1. Design

Matsue City, Shimane Prefecture – Immerse in Beauty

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The 17th-century Matsue Castle and samurai district contain many museums and historic sites in a compact area easily explored on foot. The city is also the adopted home of 19th-century Irish American writer Lafcadio Hearn, who became a naturalized Japanese citizen as Koizumi Yakumo. 島根県松江市 介護

Southern Matsue is home to two shrines—Yaegaki and Kamosu—that commemorate happy marriages, plus Kumano Taisha, said to be the first site in Japan where fire was created. Here, a lively folk entertainment depicts heroic deeds from the pages of mythology.
1. Shimane Lake

With its natural and cultural treasures, the land of Shimane is a place to immerse yourself in Japan’s rich traditions. A visit to this prefecture is a chance to explore ancient shrines, serenity at onsen, and more.

The most prominent feature of the region is its remarkable Shimane Lake. It is a brackish lake that stretches to the west of central Matsue city and is connected to Lake Nakaumi by Ohashi River. It is a large lake that hosts more than 240 species of fish and shells. It is also known as one of the best locations in Japan to view the mystical en-musubi—divine matchmaking force that supposedly brings together those seeking a soulmate.

Aside from its impressive nature, the lake is a popular site for fishing, cruising, and other recreational activities. It is a wonderful place to spend time, and it is even more alluring during the springtime when the area is graced with beautiful cherry blossoms that create an atmosphere of serenity and beauty.

One of the best ways to take in the stunning landscape is on a boat cruise around the lake, which can be complemented with the delicious local sake made by many of the city’s sake breweries. You can also try iwagaki (large oysters) from the brackish water of Lake Shinji and other seafood delicacies including Suzuki (Japanese sea bass), sardines, and shrimp.

Shimane is steeped in ancient legends and folklore, and you can explore these connections at the Lafcadio Hearn Memorial Museum, a museum dedicated to the Irish author who wrote “The Tale of Genji.” It is a beautiful and fascinating museum that allows you to understand the myths and stories that helped shape modern Japan.

You can also visit a number of museums and art galleries in Shimane to learn about the culture and history of the region. Some of these include the Matsue Castle Museum, the Takayama Art Museum, and the Matsue Prefectural Historical Museum. There are also many art galleries and exhibitions that showcase the work of contemporary artists.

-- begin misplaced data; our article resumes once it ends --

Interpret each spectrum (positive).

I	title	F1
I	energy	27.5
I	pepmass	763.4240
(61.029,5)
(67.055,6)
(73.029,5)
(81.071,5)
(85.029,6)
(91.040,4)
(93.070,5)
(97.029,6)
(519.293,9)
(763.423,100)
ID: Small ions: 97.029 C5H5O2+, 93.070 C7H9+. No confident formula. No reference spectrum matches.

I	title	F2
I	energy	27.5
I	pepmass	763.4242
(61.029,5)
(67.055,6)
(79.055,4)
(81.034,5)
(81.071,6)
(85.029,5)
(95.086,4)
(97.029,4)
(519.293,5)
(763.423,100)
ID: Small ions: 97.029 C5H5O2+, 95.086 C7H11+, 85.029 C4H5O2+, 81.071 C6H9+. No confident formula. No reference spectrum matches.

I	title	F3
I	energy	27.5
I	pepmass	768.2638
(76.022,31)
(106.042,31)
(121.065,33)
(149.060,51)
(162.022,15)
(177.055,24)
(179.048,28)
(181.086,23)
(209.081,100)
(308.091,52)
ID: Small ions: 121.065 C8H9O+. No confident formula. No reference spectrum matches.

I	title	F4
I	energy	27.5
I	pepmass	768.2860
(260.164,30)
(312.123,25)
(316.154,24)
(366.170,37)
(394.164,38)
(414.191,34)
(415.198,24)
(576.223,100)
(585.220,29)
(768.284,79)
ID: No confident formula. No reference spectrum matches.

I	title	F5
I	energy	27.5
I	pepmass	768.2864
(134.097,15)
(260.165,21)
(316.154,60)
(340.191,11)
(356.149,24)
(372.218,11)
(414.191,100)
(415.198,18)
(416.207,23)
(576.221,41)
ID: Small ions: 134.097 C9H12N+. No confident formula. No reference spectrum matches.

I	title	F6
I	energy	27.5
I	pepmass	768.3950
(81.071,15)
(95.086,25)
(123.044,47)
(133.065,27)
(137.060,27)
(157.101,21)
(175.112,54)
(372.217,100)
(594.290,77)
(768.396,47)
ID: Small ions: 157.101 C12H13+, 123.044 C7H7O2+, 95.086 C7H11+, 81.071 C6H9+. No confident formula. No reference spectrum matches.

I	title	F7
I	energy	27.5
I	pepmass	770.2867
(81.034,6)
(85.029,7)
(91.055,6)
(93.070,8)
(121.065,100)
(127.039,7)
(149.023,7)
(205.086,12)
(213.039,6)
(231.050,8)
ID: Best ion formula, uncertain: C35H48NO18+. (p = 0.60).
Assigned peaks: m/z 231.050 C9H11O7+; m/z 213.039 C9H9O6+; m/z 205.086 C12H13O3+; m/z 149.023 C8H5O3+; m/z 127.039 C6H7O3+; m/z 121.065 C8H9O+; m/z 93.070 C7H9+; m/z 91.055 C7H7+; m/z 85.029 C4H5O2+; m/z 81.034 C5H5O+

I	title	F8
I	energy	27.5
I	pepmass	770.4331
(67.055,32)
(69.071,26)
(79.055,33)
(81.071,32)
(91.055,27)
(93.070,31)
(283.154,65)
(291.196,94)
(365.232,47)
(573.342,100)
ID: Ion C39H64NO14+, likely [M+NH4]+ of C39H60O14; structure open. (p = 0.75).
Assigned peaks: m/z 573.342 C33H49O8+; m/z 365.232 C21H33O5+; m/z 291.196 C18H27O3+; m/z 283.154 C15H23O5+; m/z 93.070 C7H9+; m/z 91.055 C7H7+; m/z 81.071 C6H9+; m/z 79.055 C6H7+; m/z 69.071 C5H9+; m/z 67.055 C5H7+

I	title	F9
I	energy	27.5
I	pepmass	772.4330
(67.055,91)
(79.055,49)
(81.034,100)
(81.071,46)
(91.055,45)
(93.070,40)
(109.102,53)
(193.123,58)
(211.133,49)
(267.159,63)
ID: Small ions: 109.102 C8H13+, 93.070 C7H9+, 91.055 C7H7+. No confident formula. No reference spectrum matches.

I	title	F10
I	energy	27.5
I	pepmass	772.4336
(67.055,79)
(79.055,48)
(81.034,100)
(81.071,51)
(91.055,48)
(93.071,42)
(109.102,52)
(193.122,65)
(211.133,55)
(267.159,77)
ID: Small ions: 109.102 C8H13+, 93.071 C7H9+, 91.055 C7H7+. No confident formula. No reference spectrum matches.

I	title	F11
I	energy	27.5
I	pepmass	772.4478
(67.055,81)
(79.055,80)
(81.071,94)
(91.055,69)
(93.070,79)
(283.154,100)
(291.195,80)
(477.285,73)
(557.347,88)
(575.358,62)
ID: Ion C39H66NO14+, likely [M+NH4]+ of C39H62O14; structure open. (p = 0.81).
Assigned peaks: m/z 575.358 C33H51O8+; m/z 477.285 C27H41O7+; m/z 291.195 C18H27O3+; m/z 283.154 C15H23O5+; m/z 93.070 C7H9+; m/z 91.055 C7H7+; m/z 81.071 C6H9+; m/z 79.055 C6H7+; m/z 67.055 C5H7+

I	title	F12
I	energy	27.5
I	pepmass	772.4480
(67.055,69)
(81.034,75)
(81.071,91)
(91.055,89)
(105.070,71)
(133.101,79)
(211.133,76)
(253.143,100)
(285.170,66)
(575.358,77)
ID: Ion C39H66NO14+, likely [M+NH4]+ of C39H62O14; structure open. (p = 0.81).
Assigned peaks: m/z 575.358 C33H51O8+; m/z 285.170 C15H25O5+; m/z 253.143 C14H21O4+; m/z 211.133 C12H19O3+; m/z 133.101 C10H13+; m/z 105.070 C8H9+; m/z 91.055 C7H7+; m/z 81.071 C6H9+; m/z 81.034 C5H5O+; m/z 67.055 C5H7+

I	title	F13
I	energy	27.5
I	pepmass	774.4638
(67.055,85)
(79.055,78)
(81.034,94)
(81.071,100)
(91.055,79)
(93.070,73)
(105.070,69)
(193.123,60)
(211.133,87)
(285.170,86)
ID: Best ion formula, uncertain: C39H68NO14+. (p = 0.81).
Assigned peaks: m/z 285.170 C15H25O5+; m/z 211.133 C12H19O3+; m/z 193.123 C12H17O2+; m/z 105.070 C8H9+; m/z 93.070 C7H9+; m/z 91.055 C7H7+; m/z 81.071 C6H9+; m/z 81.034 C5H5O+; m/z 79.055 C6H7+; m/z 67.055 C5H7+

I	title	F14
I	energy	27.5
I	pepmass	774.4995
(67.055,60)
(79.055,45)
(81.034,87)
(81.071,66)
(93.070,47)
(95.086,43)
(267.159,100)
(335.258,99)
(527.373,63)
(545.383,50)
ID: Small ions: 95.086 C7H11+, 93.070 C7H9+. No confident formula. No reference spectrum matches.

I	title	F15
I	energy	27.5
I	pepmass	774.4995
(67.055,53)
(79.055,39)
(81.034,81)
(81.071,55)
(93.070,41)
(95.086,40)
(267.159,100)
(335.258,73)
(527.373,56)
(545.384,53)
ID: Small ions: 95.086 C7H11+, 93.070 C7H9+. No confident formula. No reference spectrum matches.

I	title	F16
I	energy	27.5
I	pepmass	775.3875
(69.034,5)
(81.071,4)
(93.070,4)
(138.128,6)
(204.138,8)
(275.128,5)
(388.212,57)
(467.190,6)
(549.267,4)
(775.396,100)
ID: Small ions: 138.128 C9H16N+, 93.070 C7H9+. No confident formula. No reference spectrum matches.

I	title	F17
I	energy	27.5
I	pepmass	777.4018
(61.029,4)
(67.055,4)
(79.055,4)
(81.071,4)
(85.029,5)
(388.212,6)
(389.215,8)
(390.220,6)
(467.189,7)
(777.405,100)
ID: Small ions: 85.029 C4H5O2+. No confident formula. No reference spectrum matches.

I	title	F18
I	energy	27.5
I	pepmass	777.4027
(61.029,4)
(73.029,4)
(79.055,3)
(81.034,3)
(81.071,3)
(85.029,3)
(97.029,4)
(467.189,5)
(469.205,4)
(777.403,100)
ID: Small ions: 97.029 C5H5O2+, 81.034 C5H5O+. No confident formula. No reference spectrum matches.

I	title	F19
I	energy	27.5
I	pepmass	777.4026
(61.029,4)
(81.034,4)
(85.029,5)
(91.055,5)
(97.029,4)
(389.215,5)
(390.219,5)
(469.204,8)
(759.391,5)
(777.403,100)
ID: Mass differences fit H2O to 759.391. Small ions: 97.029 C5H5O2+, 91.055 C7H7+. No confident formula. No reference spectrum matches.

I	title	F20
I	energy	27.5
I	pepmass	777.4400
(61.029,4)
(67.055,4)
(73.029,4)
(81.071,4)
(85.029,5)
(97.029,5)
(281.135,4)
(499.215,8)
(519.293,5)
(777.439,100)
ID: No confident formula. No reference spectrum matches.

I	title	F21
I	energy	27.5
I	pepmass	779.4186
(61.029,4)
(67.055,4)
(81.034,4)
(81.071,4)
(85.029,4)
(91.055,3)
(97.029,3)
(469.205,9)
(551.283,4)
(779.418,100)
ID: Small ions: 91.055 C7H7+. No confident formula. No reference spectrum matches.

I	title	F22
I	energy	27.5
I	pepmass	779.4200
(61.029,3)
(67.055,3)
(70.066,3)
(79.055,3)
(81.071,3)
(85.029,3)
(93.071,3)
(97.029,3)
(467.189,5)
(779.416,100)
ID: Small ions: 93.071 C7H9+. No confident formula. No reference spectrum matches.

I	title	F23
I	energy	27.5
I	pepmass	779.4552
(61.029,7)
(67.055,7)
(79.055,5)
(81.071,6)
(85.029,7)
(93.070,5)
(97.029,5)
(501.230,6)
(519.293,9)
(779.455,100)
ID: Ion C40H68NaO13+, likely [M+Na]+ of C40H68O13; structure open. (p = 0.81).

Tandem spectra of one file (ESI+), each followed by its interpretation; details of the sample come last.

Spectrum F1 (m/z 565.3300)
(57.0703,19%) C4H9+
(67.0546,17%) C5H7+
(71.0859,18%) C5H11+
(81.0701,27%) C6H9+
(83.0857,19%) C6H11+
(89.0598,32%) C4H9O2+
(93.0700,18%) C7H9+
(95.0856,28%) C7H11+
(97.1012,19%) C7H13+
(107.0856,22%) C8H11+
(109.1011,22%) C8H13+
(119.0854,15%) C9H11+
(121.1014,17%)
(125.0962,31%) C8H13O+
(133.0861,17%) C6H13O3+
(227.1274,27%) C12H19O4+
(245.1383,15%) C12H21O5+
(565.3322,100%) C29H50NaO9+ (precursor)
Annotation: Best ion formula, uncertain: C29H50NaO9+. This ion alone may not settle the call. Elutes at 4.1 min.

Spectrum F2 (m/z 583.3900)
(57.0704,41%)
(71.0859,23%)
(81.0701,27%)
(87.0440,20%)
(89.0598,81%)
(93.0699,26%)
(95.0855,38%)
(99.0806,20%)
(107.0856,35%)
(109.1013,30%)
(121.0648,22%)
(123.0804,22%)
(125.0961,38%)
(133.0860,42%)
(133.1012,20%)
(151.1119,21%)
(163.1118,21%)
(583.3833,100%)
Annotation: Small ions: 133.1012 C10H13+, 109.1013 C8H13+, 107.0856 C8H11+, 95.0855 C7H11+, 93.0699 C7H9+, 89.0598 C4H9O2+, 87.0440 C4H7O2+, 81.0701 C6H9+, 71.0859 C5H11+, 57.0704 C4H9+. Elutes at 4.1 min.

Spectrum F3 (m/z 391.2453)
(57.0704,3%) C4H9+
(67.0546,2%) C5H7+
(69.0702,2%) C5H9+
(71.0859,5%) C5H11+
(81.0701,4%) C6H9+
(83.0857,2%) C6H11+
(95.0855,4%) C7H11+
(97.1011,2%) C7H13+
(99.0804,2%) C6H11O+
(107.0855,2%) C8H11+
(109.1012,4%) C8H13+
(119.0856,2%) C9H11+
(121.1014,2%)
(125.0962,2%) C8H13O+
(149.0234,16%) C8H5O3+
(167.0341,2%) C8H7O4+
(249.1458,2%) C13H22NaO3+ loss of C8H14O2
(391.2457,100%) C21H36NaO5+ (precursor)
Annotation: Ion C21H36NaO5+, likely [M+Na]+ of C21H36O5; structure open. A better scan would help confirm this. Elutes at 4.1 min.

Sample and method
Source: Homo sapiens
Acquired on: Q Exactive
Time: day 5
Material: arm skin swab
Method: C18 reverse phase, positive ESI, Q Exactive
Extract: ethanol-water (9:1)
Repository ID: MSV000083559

2. Matsue Castle

Matsue Castle is one of only a dozen original castles still standing in Japan. Despite being threatened by fire, earthquakes and anti-feudal demolitions during the Meiji period, the main tower has survived to this day, making Matsue Castle a popular choice for those who want to get a glimpse of Japan’s feudal past.

Within the castle grounds, visitors can walk on dark wood floors and steep stairs worn smooth over centuries. They can also visit different floors of the castle to see relics and historical artifacts. The castle’s darkly colored austerity makes it one of the most beautiful castles in the country, and it is especially stunning when visited during spring (end of March to beginning of April) and autumn (late November).

Outside the castle walls, Matsue Castle Park is a delightful place to walk around. During the spring, it’s a delight to stroll among the cherry trees, camellias, and azaleas that color the grounds. The castle’s Kounkaku was built to entertain the Emperor of Japan if he ever came to Matsue during his tours of the country, and it contains rooms that have been preserved with their original furniture and decorations.

Further down the park is the Jozan Inari-jinja Shrine, a small shrine tucked away in a quiet corner of the castle park. Its torii gates lead down to a series of steep steps, where two guardian foxes watch over worshippers.

In the same area is Gessho-ji, a temple dedicated to the Matsudaira clan that ruled Matsue Domain from 1638 to 1871. Its nine gates and gravestones are arranged in a circular pattern, and the temple’s name is derived from the legend of a giant tortoise that supposedly took nightly strolls through the town wreaking havoc.